Friday, January 06, 2006

Naipaul's 'disguised' book rejected by Agents/Publishers

I first read it in Kitabkhana, and it amused me no end.

You take a famous manuscript (book) by a famous writer and send it out to agents/publishers with an unknown name for their kind consideration. Chances are they will not only not recognize the content (even Booker prize-winning content!), they will even reject it with complete professional sanity. It was done before with perhaps a Thackery or Dickens novel. I don't remember exactly. The Sunday Times has done it again like a sting operation:

Top novels in disguise rejected by publishers

THERE is no greater award for a writer than the Nobel prize for literature. Five years ago the accolade went to VS Naipaul in recognition of his 50-year writing career.

Naipaul, born in Trinidad, also won the 1971 Booker prize (now the Man Booker) in Britain, where he has lived since 1950. It was awarded for In a Free State, his novel about displaced colonials on different continents.

Dennis Potter, the TV dramatist, praised its “lucid complexity”. He wrote: “Do not miss the exhilaration of catching one of our most accomplished writers reaching towards the full stretch of his talent.”

Surely the special qualities of such timeless prose would be recognised by today’s publishing industry? Surely a first-time novelist who matched the standard of Naipaul at his best would be snapped up?

The Sunday Times sent out the opening chapter of In a Free State to 20 agents and publishers to find out. Only the names of the author and main characters were changed.

None of the agents or publishers spotted the book’s true pedigree. And instead of experiencing Potter’s exhilaration, they all sent back polite rejections.



Manzoor Khan said...

That's the perennial "Brand Equity" concept which is ubiquitous in the world, fortunately and unfortunately.

Jabberwock said...

Zafar, the whole thing is of course quite funny, but for another perspective on the issue do see this piece Samit wrote for HT.

The other thing is, I'm really not sure there is such a thing as "timeless prose" - many of the most acclaimed/awarded novels of the 1970s are almost unreadable today.

Zafar Anjum said...

Hi J,

I read Samit's piece and saw his point. Talent is not enough. One needs to be lucky to get published. Right book, right agent, right publisher, all at the right time--too many rights! Well, actually publishing has never been easy, and a brea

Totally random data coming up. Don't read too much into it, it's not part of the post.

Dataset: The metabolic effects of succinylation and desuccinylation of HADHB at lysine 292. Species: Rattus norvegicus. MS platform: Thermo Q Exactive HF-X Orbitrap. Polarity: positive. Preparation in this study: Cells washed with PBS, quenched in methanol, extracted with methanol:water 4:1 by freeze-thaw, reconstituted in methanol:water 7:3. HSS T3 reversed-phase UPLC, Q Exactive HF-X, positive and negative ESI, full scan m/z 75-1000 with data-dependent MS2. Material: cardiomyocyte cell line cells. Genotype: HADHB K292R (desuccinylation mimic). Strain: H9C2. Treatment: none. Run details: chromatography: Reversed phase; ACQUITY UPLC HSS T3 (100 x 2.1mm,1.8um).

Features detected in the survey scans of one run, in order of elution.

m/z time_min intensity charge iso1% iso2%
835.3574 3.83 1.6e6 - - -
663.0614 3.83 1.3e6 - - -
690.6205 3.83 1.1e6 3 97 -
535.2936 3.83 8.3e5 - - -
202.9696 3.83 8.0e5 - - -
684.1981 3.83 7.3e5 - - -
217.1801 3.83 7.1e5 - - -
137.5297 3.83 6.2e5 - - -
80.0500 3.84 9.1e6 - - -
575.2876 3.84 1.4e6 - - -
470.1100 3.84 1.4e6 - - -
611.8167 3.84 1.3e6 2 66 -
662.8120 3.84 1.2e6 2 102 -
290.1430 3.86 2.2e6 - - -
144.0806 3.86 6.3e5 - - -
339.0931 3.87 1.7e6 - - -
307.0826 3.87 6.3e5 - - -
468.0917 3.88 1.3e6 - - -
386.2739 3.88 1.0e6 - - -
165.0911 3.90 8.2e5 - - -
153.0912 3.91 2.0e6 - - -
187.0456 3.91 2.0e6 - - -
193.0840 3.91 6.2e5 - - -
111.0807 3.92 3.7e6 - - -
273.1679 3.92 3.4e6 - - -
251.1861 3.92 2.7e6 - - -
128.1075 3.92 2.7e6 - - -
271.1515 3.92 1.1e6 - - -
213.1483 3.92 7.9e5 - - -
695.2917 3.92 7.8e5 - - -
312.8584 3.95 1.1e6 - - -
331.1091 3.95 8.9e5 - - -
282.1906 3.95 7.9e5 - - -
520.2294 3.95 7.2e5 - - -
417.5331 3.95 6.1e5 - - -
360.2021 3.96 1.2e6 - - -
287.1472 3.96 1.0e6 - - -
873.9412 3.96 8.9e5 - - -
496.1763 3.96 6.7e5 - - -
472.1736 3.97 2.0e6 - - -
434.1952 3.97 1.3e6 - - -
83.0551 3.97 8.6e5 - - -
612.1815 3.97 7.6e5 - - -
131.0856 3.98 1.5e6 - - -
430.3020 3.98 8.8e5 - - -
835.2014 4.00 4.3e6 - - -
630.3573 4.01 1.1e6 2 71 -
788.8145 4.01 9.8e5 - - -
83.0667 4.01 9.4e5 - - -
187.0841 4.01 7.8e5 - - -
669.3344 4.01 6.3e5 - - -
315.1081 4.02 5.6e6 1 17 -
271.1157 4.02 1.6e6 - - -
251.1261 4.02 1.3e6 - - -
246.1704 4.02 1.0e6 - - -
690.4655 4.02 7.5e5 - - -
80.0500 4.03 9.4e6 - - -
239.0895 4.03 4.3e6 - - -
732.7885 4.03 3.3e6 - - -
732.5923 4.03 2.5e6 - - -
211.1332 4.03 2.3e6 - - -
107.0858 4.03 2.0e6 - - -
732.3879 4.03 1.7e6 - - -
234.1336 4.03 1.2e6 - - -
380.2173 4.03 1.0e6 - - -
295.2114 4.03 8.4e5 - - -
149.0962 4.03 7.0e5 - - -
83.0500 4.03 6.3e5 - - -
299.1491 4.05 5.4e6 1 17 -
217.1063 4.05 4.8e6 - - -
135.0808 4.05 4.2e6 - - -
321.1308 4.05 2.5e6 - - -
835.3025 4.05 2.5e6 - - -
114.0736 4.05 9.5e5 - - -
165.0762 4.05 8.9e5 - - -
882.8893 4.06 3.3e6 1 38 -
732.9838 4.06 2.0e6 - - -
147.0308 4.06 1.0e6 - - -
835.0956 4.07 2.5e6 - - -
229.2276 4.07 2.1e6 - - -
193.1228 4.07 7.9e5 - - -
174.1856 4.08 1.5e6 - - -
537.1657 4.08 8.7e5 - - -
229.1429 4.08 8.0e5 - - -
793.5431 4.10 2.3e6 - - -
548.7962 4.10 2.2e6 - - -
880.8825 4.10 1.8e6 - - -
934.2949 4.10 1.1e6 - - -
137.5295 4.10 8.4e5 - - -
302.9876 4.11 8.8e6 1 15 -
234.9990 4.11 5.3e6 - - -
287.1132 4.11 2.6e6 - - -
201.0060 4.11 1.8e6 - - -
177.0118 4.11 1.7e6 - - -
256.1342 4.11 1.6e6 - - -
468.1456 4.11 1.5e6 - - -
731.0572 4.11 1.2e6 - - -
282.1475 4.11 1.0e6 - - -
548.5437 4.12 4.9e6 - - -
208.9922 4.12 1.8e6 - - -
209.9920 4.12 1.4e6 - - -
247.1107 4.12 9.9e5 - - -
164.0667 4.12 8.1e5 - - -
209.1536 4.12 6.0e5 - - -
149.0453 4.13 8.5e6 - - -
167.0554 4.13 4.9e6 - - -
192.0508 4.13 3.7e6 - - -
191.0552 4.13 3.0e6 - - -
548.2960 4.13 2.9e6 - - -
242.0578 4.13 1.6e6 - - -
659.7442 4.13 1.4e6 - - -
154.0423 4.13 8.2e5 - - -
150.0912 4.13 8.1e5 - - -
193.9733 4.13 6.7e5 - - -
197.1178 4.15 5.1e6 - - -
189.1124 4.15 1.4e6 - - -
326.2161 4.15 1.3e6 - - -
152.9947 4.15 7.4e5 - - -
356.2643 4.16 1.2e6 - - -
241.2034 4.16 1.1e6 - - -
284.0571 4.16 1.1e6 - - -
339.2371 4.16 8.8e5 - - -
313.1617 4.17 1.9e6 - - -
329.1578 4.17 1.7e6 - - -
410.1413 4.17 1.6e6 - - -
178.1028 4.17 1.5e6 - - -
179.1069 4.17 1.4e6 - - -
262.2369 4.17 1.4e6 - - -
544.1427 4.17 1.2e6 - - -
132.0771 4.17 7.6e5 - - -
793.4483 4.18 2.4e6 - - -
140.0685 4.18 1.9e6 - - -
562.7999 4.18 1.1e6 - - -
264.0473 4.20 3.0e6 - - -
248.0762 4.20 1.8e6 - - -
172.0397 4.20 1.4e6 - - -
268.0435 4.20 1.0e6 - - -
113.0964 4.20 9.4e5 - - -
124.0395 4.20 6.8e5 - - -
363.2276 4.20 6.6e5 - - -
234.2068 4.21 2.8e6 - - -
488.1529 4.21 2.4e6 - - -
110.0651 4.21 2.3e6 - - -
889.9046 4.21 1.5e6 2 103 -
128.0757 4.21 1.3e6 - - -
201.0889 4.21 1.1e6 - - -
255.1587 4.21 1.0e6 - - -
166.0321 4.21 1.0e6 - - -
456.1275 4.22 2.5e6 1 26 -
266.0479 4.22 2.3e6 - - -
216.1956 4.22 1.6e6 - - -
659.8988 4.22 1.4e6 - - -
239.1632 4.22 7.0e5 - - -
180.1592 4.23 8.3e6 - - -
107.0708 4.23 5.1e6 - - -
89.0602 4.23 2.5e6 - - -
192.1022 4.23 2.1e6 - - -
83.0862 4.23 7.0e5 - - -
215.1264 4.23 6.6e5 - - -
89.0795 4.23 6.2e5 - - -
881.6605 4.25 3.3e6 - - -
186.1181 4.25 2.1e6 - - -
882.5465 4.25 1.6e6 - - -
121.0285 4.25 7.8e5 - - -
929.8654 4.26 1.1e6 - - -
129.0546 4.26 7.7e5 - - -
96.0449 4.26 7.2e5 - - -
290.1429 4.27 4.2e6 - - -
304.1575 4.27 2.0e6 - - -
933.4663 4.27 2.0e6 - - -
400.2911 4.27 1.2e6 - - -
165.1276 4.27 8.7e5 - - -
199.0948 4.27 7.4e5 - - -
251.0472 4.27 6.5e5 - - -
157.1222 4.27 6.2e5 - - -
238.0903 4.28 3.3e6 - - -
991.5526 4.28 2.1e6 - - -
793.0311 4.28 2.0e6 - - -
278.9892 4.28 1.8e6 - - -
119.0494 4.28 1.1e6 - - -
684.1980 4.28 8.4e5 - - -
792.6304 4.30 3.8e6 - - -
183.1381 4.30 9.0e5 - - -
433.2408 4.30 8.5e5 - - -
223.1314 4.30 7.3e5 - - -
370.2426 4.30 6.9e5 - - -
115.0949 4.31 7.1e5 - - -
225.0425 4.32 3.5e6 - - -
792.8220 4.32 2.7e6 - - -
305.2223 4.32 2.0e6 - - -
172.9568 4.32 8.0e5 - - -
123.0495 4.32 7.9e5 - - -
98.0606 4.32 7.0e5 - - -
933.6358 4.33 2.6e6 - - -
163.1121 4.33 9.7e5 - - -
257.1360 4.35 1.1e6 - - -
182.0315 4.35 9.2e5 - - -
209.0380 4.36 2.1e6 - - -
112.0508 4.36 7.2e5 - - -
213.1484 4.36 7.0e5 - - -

k was always a lucky one. Even after getting your first book out, success is measured with every new book. Now if you don't hit the bestseller charts/award lists with your first book, the future (of your forthcoming books) gets clouded.

About timeless prose, I agree with you that many books from the past, not from just the 70s, are almost unreadable. The same goes for a large number of contemporary books too. But variety is good (there are great books, good books, award-winning books, trashy stuff and you develop your own list of favs out of all these) and reading/writing is such a subjective affair.

However, Naipaul's Booker winner (quoted in the story) is splendidly written, and I am still able to enjoy most of his prose.

The point of the story is about the current publishing trends--about the fact that good writing is not enough, and that there are many other factors that count, if not more, than equally significantly.

But I am firm believer in talent. If one has talent, one will get noticed at some point of time--it might take 10 years or 50 years. Success or no success (in getting published), writing is all about drudgery, discipline and hard work. The (current) problem is for those who seek instant success, or those who want to take up writing as a full-time work. Being a full-time writer has never been easy.

But why I am saying all these things to you? You any way know so much about writing and writers, surely more than I do.